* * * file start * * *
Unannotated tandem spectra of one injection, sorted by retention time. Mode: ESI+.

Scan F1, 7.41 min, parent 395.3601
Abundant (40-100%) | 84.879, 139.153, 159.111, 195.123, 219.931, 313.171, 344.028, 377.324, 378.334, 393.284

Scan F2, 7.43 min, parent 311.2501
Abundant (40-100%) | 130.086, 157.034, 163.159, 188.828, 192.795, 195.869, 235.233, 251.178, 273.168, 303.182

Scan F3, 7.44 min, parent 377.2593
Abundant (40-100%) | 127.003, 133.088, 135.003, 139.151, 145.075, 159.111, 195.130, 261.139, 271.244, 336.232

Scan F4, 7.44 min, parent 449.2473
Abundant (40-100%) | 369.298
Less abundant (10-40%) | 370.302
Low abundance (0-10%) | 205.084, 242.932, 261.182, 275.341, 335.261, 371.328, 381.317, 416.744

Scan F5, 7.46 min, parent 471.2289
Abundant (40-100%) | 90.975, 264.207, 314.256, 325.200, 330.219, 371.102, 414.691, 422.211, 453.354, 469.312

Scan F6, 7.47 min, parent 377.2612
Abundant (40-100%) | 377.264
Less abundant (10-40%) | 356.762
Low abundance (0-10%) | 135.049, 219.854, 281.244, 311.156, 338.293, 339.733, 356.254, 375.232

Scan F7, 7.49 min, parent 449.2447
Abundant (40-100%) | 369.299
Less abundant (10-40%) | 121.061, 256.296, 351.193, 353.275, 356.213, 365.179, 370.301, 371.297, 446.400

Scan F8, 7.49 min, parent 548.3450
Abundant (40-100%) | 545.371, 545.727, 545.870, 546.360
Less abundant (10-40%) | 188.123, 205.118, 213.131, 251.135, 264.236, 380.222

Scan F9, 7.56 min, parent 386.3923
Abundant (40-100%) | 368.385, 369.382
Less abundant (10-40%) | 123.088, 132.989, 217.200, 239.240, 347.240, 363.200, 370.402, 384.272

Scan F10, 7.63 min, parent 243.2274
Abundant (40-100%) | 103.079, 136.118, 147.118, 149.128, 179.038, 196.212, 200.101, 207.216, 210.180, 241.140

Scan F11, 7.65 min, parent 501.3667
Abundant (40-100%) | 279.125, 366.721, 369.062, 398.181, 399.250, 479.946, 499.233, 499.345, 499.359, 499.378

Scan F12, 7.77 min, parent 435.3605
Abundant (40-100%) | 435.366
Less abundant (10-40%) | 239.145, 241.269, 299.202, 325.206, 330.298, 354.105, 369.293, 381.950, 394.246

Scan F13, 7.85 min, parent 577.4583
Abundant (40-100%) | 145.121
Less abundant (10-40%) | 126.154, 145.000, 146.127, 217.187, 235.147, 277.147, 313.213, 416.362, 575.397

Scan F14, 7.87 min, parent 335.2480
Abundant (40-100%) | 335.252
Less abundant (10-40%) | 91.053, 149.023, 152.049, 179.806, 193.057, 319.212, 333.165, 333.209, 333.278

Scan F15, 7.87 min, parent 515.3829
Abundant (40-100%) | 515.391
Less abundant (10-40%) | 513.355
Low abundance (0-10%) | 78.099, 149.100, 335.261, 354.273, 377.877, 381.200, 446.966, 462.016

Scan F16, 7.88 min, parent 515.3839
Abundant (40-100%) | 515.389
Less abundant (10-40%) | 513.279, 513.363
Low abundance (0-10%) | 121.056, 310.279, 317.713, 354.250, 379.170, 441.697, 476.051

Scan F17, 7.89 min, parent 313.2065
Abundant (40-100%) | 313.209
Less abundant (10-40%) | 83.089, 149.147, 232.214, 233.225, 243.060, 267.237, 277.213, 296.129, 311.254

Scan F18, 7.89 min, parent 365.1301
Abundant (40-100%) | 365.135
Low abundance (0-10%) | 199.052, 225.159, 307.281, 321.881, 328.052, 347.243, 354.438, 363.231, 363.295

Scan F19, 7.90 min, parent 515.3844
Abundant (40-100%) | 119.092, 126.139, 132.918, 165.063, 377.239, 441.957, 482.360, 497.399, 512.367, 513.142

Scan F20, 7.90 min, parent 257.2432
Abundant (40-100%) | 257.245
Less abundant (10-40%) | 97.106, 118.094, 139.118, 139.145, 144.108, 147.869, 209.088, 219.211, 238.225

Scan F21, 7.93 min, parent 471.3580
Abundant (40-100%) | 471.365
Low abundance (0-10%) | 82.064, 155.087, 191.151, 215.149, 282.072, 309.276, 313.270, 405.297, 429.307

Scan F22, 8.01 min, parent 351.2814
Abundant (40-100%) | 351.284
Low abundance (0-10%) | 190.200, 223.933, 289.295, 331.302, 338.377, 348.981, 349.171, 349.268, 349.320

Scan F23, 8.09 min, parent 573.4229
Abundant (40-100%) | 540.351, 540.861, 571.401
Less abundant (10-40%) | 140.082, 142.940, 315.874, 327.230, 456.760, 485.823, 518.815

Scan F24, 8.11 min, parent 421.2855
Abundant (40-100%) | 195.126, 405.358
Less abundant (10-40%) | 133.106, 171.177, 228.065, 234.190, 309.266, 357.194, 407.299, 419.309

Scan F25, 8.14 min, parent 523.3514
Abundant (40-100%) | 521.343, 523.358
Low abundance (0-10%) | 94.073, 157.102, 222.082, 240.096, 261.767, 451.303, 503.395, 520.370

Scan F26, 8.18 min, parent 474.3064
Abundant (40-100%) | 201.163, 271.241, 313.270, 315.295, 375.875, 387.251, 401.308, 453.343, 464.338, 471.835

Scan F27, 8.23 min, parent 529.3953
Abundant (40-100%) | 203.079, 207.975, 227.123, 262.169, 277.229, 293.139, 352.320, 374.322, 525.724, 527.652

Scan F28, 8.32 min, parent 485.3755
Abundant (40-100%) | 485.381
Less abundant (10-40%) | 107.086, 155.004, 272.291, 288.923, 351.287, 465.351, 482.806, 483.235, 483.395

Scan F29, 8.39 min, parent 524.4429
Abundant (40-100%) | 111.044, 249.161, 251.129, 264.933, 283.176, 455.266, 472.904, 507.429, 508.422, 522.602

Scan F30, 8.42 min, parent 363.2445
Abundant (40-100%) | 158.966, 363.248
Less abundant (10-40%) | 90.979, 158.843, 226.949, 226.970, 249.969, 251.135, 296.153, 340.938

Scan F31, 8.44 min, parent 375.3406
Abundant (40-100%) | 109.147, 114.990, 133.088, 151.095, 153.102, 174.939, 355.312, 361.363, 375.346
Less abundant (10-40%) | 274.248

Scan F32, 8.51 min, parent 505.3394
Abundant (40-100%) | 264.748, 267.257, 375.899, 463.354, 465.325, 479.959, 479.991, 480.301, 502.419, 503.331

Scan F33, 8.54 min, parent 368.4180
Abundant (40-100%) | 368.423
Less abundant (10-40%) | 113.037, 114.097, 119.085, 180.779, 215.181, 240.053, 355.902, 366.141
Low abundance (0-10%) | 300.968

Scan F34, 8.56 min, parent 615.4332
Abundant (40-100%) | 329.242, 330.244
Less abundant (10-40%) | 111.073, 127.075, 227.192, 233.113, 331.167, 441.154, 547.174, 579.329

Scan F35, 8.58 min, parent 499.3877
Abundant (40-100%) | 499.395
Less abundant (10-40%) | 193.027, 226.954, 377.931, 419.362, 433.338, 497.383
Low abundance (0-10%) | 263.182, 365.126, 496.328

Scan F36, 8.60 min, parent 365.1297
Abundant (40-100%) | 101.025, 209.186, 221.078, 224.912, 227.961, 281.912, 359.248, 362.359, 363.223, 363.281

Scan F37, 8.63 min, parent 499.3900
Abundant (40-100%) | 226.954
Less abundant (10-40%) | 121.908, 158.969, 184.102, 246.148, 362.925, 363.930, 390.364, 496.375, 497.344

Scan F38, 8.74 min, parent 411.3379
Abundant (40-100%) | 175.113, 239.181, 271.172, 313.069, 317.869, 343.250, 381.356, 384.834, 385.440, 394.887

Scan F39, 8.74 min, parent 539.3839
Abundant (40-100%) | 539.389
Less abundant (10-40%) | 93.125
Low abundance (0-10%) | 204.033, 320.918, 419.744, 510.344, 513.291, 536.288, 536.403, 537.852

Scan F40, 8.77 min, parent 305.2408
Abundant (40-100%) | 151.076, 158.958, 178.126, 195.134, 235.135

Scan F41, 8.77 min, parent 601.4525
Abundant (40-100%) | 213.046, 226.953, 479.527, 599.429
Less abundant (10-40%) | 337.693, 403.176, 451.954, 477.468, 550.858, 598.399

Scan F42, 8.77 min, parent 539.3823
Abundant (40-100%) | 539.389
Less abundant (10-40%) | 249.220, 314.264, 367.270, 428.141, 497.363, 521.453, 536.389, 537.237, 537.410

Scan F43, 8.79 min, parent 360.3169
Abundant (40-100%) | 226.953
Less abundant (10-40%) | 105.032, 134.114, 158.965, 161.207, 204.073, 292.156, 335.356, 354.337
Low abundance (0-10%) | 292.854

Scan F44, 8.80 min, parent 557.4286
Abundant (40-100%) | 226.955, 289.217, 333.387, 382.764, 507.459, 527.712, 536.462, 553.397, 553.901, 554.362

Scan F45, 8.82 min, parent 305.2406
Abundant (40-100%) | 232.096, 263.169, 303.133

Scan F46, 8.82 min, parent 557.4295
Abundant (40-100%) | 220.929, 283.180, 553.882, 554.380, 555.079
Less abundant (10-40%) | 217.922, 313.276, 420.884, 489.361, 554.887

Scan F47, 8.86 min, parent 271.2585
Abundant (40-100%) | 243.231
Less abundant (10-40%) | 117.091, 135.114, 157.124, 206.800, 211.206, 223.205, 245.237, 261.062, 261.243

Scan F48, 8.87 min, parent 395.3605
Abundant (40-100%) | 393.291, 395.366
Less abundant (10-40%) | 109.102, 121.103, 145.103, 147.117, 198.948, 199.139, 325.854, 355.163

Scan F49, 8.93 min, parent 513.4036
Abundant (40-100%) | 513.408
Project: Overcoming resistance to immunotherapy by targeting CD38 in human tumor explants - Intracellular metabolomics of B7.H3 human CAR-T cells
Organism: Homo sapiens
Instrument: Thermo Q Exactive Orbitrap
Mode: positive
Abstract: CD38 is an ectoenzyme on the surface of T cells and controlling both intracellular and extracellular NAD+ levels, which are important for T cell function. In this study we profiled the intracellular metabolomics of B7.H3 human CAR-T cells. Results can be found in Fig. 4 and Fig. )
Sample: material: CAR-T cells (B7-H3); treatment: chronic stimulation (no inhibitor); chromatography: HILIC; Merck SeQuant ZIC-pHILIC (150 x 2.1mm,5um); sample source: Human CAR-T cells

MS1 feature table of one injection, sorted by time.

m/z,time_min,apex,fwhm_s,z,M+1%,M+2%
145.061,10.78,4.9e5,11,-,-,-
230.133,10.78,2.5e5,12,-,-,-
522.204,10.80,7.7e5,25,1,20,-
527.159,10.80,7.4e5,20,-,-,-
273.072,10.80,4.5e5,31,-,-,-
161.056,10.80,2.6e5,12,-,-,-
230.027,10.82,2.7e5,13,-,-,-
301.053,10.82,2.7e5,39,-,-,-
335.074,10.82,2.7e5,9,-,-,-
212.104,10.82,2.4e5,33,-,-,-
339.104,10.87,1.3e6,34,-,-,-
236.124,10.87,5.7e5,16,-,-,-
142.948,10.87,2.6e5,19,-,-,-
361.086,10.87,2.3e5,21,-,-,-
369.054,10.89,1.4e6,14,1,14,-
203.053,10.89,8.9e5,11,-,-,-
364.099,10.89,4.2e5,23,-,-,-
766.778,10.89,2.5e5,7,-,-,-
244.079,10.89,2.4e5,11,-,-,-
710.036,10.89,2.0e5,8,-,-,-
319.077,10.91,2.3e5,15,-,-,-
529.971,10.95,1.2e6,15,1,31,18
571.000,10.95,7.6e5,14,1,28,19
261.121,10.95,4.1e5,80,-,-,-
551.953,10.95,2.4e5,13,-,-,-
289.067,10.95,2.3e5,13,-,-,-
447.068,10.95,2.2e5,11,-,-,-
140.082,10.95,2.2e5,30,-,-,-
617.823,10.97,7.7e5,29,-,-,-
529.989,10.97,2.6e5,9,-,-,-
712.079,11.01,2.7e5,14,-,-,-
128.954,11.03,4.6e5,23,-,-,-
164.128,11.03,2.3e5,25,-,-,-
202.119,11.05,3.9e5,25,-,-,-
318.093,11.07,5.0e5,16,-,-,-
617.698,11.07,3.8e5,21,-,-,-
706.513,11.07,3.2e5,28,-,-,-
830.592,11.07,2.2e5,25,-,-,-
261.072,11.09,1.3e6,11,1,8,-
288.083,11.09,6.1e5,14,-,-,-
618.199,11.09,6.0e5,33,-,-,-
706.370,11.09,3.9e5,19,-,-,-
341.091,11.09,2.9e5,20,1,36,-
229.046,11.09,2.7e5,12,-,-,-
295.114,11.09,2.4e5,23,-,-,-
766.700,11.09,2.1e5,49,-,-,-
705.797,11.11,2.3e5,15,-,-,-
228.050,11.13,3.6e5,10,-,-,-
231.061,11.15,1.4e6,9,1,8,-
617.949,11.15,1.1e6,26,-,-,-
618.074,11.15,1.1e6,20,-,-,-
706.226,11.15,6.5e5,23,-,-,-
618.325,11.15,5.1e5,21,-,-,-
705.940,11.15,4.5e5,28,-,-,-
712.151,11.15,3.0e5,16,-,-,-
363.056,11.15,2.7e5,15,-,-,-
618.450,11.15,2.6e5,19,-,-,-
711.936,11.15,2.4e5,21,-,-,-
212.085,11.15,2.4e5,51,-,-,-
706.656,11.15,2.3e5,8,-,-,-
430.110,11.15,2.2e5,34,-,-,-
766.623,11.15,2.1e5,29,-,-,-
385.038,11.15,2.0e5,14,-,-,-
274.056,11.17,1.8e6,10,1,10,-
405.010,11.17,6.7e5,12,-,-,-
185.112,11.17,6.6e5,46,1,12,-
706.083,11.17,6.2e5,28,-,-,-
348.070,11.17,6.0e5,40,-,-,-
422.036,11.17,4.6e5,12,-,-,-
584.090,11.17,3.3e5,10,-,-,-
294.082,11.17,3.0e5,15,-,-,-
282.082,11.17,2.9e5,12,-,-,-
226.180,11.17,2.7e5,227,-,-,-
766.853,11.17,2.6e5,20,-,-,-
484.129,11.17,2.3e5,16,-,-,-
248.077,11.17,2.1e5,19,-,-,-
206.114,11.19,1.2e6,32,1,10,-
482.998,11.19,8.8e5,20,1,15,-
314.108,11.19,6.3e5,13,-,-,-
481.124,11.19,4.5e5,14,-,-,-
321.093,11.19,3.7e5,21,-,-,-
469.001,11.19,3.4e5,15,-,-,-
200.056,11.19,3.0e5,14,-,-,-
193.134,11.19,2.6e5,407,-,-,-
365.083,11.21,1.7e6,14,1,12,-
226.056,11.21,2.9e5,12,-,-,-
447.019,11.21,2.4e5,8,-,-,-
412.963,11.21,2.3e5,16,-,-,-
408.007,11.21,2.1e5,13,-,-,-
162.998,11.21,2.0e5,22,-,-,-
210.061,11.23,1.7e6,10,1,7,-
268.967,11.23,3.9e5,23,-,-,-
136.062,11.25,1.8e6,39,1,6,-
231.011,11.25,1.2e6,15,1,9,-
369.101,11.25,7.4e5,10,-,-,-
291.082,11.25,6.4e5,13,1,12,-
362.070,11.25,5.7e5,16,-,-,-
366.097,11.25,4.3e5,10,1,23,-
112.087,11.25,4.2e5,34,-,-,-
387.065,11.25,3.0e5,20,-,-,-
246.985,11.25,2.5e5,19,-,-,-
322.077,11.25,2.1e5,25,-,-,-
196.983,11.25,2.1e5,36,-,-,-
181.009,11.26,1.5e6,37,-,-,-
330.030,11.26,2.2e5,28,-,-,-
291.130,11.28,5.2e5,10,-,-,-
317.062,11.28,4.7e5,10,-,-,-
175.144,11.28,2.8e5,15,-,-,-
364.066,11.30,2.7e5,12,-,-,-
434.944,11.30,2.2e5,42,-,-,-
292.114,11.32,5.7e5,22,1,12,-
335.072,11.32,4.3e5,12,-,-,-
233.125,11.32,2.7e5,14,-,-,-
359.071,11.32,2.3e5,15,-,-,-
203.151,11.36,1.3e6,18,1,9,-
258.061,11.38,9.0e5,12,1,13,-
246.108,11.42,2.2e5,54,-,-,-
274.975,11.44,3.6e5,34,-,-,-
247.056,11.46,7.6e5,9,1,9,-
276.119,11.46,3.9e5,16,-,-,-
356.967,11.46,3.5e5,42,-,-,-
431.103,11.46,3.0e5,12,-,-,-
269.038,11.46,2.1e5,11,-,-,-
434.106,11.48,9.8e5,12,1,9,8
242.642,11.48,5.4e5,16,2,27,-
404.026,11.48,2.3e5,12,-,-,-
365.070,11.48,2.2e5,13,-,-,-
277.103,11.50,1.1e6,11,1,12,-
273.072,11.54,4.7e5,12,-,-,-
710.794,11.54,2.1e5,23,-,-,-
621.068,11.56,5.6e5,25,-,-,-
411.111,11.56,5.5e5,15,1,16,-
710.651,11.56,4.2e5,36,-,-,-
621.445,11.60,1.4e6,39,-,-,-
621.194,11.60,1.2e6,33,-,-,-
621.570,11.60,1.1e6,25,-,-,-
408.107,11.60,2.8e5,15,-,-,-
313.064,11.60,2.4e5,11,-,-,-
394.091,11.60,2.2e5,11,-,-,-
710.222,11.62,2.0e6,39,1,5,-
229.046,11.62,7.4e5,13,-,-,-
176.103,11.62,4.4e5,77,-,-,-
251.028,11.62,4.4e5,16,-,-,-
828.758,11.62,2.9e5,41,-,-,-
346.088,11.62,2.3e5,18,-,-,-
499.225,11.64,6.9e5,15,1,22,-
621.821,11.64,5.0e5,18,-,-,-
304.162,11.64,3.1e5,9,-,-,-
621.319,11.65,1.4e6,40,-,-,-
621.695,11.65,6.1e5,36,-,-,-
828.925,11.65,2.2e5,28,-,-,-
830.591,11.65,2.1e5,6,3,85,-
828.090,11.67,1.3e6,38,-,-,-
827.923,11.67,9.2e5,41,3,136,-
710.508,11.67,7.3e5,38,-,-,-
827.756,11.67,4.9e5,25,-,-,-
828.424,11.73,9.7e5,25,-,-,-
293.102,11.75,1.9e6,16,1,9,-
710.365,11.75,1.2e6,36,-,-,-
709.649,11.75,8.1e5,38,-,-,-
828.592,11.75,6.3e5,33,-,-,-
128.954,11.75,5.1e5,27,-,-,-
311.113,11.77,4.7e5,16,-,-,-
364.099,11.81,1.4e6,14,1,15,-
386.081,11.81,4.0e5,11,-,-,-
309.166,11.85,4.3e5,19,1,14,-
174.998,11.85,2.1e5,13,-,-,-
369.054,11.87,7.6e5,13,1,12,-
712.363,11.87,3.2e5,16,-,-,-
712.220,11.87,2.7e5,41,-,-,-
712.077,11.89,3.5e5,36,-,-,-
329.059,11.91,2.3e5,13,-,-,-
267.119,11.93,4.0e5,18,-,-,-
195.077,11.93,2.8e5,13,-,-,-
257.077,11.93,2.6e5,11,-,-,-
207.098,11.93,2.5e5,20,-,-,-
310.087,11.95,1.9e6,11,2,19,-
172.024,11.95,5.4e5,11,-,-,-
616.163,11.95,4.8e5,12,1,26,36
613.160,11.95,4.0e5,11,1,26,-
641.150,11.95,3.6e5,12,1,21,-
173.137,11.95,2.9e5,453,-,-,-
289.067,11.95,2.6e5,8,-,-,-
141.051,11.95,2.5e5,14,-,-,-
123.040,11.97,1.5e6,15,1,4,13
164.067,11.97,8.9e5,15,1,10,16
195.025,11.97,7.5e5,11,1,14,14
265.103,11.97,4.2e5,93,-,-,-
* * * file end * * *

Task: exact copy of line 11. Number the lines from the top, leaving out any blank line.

Low abundance (0-10%) | 205.084, 242.932, 261.182, 275.341, 335.261, 371.328, 381.317, 416.744